Welcome to the 21st century, Saskatchewan Liquor and Gaming Authority.
Many of your draconian regulations, which often served as an impediment to business, have been eliminated. The provincial government is implementing new laws that are progressive and modern.
In some cases, Saskatchewan's liquor laws appeared to be leftovers from the days that followed prohibition.
Yes, Saskatchewan's government has more pressing matters to worry about, such as health care, housing and moving forward with the effort to twin Highway 39. But the government still had to do something about laws that should have been repealed decades ago.
Now spas and salons can sell and serve liquor to its customers. Movie theatres can do the same, in age-restricted areas.
The latter is great news. If I have to use the washroom halfway through a two-and-a-half-hour movie – right when the movie is getting to its best parts – I want it to be because of the beer I had at the start of the movie. I don't want it to be due to a flat fountain soft drink.
Did you know that food catering business couldn't provide alcohol at their events?
Did you know that the SLGA regulations ruled that a lounge could only be 50 per cent of the size of the adjoining restaurant?
Did you know that SLGA dictated the size of an outdoor patio for customers?
Greatest of all horrors: restaurants couldn't re-cork high alcohol specialty beer sold in larger containers. I think SLGA employees have more pressing issues to worry about.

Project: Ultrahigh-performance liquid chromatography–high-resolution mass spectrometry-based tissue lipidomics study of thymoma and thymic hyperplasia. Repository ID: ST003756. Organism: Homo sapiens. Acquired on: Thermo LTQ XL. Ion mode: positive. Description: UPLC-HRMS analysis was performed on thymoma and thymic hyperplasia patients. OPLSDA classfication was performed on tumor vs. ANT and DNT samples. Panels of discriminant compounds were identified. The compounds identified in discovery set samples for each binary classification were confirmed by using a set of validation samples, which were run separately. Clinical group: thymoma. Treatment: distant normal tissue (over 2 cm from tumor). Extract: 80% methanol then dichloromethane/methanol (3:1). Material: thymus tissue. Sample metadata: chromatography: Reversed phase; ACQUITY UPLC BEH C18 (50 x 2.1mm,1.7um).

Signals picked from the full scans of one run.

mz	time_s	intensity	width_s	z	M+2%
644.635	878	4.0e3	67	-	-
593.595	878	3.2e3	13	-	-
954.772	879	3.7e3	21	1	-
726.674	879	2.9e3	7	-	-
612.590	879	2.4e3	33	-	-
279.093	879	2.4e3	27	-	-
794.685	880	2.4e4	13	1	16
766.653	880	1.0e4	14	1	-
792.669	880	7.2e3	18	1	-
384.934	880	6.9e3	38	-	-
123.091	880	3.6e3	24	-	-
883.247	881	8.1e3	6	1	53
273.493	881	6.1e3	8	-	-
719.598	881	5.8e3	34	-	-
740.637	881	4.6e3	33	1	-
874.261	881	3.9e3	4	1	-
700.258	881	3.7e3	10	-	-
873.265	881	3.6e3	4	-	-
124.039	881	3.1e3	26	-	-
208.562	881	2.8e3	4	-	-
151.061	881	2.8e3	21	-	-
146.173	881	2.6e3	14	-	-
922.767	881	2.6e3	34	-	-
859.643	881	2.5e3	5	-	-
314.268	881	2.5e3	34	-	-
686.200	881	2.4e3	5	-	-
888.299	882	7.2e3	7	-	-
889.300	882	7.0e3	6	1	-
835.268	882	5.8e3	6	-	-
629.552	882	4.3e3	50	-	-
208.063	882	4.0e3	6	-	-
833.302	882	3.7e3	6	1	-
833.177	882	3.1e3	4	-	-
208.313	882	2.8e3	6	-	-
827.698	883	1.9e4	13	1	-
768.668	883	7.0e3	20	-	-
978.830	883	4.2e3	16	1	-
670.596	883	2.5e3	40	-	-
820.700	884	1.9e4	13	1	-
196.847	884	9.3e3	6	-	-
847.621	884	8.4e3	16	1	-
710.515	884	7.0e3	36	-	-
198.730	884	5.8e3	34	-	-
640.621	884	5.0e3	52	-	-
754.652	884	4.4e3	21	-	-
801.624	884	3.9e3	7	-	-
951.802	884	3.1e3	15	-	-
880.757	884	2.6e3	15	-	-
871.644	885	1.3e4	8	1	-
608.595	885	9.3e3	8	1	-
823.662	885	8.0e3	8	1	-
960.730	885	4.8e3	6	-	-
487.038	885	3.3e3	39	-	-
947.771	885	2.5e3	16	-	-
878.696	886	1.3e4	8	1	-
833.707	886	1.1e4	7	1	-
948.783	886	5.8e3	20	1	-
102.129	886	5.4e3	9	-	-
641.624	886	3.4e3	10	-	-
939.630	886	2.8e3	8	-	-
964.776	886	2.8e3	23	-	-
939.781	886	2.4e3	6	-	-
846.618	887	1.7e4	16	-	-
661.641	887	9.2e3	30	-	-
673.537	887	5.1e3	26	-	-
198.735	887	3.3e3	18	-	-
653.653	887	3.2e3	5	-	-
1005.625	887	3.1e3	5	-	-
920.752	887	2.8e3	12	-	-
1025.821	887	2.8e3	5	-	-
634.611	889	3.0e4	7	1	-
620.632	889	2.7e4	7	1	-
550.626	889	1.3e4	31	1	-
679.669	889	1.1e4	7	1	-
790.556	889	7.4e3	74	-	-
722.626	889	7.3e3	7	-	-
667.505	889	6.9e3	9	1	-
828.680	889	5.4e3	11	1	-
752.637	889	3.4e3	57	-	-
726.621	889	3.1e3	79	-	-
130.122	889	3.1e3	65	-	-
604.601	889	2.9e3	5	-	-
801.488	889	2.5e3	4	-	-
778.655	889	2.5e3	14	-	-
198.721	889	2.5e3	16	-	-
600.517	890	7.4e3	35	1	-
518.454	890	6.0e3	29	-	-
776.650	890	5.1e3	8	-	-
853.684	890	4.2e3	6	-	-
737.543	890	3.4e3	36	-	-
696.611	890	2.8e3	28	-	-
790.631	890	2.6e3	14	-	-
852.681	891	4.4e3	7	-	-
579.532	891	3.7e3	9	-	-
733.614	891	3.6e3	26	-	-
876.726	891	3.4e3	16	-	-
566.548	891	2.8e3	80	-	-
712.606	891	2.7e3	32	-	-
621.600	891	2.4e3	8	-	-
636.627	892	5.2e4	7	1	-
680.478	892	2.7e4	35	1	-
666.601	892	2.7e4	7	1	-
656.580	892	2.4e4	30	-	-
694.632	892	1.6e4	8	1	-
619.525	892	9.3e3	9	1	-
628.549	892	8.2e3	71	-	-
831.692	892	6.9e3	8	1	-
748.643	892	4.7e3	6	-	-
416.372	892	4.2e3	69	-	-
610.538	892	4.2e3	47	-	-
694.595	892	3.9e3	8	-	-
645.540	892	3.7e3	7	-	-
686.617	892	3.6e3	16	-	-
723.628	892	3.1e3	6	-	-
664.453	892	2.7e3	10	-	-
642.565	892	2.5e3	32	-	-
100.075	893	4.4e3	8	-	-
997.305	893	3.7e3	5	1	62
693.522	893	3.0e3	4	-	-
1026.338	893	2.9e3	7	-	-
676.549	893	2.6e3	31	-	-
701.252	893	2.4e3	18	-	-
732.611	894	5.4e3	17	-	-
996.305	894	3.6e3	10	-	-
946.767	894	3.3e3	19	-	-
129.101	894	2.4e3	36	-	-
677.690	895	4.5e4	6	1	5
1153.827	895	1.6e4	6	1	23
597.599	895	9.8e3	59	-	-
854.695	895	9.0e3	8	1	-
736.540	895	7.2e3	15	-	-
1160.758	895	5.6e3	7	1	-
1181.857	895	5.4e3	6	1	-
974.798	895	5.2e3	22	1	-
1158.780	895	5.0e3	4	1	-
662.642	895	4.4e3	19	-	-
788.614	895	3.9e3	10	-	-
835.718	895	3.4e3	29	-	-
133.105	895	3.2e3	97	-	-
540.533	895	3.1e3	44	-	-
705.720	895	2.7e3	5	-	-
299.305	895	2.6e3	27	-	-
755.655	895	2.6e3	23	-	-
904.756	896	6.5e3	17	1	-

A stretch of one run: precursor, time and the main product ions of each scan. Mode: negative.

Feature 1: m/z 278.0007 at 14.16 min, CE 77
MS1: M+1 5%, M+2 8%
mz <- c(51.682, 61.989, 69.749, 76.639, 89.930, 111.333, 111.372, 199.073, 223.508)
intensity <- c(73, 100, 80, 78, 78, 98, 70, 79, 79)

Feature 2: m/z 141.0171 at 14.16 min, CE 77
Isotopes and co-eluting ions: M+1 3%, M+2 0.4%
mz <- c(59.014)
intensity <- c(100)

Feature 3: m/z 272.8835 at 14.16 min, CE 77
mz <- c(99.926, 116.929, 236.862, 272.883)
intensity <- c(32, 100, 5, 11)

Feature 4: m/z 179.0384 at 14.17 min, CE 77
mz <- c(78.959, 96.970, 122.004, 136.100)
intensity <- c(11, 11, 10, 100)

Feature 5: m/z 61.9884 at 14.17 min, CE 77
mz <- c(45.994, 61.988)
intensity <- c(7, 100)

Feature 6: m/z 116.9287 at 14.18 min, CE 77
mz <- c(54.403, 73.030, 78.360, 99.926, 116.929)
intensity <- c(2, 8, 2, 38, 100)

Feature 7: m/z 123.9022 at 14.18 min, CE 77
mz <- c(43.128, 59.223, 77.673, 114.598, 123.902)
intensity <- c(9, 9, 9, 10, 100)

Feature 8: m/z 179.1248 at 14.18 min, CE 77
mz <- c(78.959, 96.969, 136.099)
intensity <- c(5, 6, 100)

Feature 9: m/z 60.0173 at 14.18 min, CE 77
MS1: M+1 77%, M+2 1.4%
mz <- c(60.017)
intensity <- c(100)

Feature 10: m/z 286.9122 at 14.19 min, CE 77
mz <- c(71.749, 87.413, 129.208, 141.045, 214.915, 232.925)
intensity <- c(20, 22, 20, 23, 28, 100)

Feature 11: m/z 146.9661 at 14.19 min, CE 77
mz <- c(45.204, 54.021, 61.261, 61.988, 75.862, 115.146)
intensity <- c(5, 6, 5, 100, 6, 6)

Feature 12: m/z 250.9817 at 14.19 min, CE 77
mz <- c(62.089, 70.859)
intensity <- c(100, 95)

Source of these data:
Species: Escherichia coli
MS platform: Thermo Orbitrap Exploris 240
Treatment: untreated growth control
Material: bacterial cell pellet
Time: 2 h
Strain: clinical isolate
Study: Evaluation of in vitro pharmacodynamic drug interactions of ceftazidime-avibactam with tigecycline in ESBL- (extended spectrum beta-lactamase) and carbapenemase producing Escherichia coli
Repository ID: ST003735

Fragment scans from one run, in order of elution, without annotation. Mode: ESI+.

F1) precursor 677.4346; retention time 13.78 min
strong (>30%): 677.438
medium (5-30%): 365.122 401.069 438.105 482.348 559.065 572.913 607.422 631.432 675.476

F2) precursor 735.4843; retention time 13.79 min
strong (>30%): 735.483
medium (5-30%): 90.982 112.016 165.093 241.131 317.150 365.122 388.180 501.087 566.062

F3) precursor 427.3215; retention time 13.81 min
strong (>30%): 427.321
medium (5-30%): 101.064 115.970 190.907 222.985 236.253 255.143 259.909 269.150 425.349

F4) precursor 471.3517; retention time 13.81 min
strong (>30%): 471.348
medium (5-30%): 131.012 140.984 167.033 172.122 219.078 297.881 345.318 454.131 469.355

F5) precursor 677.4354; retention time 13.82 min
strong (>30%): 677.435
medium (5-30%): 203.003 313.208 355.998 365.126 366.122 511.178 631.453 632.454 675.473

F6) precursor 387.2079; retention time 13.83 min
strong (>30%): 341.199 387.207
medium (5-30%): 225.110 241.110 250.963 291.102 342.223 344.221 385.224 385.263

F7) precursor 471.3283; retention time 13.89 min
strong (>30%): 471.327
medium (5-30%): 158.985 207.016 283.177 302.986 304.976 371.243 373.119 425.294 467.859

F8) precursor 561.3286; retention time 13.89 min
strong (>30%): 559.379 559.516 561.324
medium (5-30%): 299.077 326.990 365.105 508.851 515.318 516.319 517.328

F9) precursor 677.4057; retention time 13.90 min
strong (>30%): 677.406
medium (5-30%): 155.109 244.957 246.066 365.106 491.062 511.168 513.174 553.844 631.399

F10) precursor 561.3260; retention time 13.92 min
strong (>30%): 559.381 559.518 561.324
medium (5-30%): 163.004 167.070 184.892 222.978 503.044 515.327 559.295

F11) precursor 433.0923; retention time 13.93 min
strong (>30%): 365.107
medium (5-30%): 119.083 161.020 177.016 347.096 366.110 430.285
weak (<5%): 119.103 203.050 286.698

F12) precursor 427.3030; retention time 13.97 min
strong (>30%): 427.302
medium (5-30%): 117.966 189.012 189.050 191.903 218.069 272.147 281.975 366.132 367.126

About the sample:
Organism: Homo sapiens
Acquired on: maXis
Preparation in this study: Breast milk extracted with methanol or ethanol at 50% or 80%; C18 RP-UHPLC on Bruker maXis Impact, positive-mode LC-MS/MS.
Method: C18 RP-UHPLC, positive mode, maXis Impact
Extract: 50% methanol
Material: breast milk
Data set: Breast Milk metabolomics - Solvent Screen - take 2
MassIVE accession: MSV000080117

Restaurant owners can now allow customers to bring their own wine. (Note: it's not as easy as it sounds). And one of my favourite promotions is now legal in Saskatchewan: restaurants can offer a burger and a beer combo deal.
Strip-tease performances and wet clothing contests will be permitted in adult-only liquor-permitted premises, signaling the demise of one of Saskatchewan's goofiest laws.
The new legislation stops short of giving the green light to strip clubs, but that isn't necessarily a bad thing.
The new legislation removes impediments for business. Yes, restrictions and regulations are needed. That's why there are laws against strip clubs, public intoxication, serving alcohol to people under the age of 19, and smoking inside of restaurants. (Remember when that was a controversial issue?)
Bar, tavern, restaurant, hotel, spa and movie theatre operators need to be allowed to conduct their business in the safest, but least oppressive fashion possible. Removing and modifying more than 70 SLGA laws will help the hospitality sector, and it might encourage new restaurants, and other businesses, to open. This is another example of the shift to a progressive mentality seen in Saskatchewan in the last seven years – a shift that has improved life in this province.